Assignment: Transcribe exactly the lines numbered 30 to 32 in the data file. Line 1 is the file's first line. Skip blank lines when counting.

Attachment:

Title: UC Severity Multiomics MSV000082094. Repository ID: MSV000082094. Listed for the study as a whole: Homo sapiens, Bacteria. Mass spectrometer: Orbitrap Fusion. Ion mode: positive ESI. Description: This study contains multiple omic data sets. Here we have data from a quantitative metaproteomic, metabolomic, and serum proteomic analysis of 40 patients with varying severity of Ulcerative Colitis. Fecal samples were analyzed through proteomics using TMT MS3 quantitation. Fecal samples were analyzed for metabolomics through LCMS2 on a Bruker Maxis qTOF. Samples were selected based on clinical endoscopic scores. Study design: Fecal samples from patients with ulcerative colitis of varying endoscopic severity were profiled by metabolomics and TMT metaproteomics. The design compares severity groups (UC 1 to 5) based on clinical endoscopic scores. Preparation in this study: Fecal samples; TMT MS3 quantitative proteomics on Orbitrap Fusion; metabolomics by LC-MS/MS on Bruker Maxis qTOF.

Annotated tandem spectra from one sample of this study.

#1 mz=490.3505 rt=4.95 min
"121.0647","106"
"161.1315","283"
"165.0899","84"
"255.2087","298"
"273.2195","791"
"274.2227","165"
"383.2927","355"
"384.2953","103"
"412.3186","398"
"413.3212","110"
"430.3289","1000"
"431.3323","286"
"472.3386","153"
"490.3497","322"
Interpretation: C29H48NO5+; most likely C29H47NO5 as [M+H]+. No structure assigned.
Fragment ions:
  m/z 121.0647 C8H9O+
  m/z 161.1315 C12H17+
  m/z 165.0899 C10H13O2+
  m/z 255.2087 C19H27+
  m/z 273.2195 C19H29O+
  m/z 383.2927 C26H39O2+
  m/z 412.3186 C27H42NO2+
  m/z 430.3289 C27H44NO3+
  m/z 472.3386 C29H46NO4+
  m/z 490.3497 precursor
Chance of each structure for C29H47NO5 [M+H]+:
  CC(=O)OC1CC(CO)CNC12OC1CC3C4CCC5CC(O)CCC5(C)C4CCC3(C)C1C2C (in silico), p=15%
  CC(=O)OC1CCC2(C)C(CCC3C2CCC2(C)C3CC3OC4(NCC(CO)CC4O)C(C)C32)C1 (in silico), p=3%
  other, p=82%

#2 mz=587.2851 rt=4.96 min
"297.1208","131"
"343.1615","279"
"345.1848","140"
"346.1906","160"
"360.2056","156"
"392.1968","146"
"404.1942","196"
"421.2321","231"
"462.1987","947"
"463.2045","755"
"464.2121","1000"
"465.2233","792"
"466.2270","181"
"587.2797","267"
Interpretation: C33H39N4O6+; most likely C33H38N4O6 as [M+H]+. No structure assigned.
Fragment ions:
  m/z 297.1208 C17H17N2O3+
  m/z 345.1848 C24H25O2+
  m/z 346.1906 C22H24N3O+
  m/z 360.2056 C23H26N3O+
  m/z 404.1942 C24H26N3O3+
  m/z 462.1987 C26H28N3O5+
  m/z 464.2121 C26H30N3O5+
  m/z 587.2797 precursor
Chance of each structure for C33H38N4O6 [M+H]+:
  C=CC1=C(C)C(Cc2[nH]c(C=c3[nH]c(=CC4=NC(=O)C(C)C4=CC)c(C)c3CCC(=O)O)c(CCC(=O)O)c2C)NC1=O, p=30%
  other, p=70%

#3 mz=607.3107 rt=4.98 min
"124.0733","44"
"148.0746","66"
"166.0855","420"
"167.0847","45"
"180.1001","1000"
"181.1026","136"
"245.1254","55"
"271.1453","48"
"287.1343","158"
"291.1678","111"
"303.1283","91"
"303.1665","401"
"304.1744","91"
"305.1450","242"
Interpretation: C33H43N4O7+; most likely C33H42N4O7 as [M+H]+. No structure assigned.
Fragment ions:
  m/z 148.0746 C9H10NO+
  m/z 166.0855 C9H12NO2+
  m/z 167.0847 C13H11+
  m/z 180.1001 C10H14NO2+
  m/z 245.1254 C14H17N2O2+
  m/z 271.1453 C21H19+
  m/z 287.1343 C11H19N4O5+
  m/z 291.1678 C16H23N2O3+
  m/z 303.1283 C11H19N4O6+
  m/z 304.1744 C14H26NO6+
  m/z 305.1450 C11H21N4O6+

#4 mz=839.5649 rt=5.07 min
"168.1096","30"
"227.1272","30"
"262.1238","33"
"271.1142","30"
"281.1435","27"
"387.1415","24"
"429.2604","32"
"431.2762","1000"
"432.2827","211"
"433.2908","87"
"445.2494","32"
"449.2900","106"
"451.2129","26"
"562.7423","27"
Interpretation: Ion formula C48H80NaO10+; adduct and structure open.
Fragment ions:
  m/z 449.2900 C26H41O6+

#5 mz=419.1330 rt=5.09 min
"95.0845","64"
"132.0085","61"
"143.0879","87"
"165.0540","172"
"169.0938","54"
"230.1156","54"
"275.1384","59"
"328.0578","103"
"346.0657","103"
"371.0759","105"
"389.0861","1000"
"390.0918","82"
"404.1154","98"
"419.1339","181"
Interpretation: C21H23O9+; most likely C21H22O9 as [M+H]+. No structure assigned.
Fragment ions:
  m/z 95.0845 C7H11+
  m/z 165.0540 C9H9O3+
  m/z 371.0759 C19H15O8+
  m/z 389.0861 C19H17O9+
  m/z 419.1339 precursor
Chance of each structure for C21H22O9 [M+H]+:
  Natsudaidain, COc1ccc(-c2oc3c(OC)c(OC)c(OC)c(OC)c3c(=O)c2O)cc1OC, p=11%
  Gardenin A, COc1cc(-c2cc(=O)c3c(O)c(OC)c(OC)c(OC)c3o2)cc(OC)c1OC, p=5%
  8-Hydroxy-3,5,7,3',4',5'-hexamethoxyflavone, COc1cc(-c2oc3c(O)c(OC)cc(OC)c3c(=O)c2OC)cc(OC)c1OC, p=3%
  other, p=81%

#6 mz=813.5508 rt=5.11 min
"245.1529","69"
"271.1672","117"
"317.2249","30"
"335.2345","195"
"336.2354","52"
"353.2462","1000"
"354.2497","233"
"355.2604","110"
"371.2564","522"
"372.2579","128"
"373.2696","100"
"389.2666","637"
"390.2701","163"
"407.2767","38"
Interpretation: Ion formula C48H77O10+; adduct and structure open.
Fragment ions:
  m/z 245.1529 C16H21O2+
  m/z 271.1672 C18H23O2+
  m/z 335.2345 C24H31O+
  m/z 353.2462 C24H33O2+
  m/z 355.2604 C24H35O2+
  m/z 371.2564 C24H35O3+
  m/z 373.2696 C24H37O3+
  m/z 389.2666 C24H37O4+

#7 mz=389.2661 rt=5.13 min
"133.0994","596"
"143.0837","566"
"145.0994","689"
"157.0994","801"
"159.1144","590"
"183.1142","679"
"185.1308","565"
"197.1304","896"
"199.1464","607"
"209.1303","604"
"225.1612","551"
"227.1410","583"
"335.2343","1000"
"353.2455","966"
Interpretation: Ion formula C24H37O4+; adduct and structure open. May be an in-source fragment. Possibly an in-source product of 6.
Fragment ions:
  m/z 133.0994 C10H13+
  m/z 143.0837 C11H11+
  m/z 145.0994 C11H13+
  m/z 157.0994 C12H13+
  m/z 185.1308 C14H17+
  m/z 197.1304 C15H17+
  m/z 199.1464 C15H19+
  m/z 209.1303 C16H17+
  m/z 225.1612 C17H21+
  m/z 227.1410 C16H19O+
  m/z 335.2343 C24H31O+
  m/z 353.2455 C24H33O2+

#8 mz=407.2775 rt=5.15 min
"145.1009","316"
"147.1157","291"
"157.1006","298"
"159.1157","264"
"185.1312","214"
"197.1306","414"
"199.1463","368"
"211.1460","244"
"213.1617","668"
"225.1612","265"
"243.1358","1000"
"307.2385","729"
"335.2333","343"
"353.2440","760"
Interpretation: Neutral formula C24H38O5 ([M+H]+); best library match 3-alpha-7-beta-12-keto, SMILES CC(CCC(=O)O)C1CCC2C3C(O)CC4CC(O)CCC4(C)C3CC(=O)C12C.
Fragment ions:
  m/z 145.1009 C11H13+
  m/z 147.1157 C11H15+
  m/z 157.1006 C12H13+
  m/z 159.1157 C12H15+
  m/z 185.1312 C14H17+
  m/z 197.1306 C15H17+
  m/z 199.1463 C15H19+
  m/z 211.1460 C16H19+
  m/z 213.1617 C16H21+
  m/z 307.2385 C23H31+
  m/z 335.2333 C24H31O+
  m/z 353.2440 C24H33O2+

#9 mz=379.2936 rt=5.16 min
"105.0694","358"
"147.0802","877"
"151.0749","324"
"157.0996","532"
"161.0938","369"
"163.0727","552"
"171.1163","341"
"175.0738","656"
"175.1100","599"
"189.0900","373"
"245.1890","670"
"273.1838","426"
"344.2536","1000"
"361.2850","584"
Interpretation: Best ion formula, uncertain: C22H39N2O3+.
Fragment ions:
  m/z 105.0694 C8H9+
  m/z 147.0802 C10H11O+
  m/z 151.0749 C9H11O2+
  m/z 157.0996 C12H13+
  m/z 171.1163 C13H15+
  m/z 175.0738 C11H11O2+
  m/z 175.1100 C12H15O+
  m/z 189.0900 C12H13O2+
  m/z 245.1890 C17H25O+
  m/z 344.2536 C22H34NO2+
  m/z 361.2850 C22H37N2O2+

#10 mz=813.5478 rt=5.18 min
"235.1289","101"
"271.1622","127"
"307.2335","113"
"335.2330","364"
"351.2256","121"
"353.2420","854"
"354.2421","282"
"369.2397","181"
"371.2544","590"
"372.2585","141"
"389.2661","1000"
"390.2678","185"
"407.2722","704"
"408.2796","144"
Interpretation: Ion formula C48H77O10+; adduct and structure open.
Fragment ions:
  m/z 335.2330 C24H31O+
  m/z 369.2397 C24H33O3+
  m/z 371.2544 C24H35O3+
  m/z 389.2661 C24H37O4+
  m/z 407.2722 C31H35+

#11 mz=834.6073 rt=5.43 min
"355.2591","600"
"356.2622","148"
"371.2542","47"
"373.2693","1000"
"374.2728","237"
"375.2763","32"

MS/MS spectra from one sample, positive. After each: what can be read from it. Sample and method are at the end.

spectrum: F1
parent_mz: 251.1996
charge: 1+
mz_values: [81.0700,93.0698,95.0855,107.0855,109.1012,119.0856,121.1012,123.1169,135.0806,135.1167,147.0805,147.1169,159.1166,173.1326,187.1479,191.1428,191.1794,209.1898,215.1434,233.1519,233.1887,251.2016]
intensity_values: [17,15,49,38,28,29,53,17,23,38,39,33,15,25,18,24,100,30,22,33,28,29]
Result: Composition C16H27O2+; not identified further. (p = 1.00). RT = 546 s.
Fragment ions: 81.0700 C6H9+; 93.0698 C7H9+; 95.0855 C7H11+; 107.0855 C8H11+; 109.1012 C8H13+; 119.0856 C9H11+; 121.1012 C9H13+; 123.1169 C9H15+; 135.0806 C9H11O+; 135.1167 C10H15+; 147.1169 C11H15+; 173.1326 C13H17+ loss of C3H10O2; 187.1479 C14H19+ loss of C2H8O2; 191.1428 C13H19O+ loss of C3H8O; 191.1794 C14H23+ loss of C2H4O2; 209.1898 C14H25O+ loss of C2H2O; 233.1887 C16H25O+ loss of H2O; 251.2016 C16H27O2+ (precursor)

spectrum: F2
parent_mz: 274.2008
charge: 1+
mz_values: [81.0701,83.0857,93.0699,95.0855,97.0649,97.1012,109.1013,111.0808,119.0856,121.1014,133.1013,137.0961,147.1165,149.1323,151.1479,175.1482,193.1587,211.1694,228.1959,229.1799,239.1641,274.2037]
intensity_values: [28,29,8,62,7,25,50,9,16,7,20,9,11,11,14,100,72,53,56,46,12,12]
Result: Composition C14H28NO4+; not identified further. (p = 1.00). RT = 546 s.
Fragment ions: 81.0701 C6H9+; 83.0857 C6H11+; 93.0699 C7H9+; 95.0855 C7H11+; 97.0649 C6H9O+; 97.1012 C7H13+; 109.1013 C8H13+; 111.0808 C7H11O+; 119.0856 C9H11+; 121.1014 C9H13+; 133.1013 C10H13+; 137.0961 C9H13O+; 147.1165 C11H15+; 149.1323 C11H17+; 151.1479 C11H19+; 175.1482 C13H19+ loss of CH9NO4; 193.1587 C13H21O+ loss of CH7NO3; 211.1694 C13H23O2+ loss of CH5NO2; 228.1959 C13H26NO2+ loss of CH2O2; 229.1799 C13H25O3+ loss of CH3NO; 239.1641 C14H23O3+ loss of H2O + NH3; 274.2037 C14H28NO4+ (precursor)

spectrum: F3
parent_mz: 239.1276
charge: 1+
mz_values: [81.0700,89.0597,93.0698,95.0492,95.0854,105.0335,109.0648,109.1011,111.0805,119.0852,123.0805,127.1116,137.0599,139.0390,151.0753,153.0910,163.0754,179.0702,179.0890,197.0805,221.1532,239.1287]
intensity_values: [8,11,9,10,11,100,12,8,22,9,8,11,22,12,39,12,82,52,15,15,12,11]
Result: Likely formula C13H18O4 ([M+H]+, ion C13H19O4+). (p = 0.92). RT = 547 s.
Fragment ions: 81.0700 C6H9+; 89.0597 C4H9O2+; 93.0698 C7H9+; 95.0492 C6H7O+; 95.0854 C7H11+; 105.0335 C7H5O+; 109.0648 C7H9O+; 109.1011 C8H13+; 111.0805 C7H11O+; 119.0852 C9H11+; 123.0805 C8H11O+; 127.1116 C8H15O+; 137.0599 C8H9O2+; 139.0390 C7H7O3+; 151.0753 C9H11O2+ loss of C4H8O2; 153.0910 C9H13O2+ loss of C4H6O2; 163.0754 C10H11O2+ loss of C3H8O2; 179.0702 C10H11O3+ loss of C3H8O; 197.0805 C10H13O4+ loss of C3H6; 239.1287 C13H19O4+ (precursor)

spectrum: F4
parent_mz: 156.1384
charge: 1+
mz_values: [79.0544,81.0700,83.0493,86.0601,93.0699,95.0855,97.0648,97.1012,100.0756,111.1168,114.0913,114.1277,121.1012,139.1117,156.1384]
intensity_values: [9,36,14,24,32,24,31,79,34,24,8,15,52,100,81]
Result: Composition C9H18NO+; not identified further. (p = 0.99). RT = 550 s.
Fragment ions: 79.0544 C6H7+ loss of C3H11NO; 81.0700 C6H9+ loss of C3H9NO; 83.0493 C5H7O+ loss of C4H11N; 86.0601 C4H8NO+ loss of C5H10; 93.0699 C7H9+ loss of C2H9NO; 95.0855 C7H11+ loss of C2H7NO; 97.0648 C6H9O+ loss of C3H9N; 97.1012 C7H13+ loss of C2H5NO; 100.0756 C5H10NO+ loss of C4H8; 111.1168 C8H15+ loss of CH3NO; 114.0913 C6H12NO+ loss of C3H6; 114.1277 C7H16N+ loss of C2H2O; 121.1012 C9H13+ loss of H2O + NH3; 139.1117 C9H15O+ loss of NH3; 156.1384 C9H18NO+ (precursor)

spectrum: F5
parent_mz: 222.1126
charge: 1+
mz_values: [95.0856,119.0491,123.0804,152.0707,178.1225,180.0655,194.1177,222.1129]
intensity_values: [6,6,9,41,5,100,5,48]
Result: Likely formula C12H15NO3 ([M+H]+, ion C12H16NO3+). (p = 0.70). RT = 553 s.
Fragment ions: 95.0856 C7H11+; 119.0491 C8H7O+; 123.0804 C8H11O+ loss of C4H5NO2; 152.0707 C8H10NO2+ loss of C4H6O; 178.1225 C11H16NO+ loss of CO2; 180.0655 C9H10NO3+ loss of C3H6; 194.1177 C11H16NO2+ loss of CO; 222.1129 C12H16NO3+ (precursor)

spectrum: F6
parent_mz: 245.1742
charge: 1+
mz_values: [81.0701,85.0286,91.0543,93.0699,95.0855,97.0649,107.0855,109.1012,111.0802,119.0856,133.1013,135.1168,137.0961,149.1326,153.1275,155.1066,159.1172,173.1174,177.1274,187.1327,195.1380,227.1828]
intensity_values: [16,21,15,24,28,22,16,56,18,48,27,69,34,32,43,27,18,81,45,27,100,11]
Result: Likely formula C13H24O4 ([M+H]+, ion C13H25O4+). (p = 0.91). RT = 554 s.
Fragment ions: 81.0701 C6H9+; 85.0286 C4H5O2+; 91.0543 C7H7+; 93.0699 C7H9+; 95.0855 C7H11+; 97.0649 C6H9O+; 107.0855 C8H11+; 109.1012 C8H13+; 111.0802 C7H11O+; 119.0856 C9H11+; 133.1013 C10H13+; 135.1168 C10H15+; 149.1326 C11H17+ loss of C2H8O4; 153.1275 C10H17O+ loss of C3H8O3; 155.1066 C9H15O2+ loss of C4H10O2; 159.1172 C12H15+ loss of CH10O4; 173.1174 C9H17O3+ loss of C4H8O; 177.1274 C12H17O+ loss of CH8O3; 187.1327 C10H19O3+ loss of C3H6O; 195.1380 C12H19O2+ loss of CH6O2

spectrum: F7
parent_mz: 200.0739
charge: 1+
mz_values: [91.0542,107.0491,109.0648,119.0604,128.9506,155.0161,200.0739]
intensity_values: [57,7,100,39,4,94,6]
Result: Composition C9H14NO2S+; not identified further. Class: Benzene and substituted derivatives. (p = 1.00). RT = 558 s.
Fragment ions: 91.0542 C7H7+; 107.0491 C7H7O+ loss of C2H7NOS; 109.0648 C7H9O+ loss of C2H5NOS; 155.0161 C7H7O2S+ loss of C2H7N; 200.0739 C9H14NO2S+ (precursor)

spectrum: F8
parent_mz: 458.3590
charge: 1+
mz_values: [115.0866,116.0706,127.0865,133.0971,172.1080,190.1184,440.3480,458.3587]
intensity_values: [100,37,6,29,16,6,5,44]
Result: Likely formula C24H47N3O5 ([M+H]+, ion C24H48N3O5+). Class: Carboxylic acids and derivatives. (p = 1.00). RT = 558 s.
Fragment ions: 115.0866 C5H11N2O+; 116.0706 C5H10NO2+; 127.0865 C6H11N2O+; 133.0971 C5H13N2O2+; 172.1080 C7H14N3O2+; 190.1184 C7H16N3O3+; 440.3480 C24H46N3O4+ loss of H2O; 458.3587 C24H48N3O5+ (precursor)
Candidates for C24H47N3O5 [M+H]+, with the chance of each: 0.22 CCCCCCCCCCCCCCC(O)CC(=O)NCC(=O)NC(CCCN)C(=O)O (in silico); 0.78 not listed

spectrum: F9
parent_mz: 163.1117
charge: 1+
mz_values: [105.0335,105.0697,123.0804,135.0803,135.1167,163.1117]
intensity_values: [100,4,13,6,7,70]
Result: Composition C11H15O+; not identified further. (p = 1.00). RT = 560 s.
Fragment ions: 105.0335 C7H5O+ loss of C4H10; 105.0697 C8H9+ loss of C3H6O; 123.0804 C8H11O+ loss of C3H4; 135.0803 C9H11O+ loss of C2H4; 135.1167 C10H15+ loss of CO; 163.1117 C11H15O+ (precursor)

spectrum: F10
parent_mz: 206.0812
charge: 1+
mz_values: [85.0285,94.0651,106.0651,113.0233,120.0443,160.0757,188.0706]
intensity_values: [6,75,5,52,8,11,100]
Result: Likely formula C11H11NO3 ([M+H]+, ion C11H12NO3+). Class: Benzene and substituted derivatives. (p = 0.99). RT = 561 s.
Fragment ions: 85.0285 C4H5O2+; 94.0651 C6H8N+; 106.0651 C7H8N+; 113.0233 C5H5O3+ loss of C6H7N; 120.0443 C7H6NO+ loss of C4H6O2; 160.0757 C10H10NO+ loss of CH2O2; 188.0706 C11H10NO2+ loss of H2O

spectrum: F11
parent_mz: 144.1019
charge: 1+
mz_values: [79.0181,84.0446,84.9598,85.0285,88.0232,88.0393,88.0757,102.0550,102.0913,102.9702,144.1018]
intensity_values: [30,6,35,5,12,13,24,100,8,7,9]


Chance of each structure for C29H47NO5 [M+H]+:
  CC(=O)OC1CC(CO)CNC12OC1CC3C4CCC5CC(O)CCC5(C)C4CCC3(C)C1C2C (in silico), p=15%
  CC(=O)OC1CCC2(C)C(CCC3C2CCC2(C)C3CC3OC4(NCC(CO)CC4O)C(C)C32)C1 (in silico), p=3%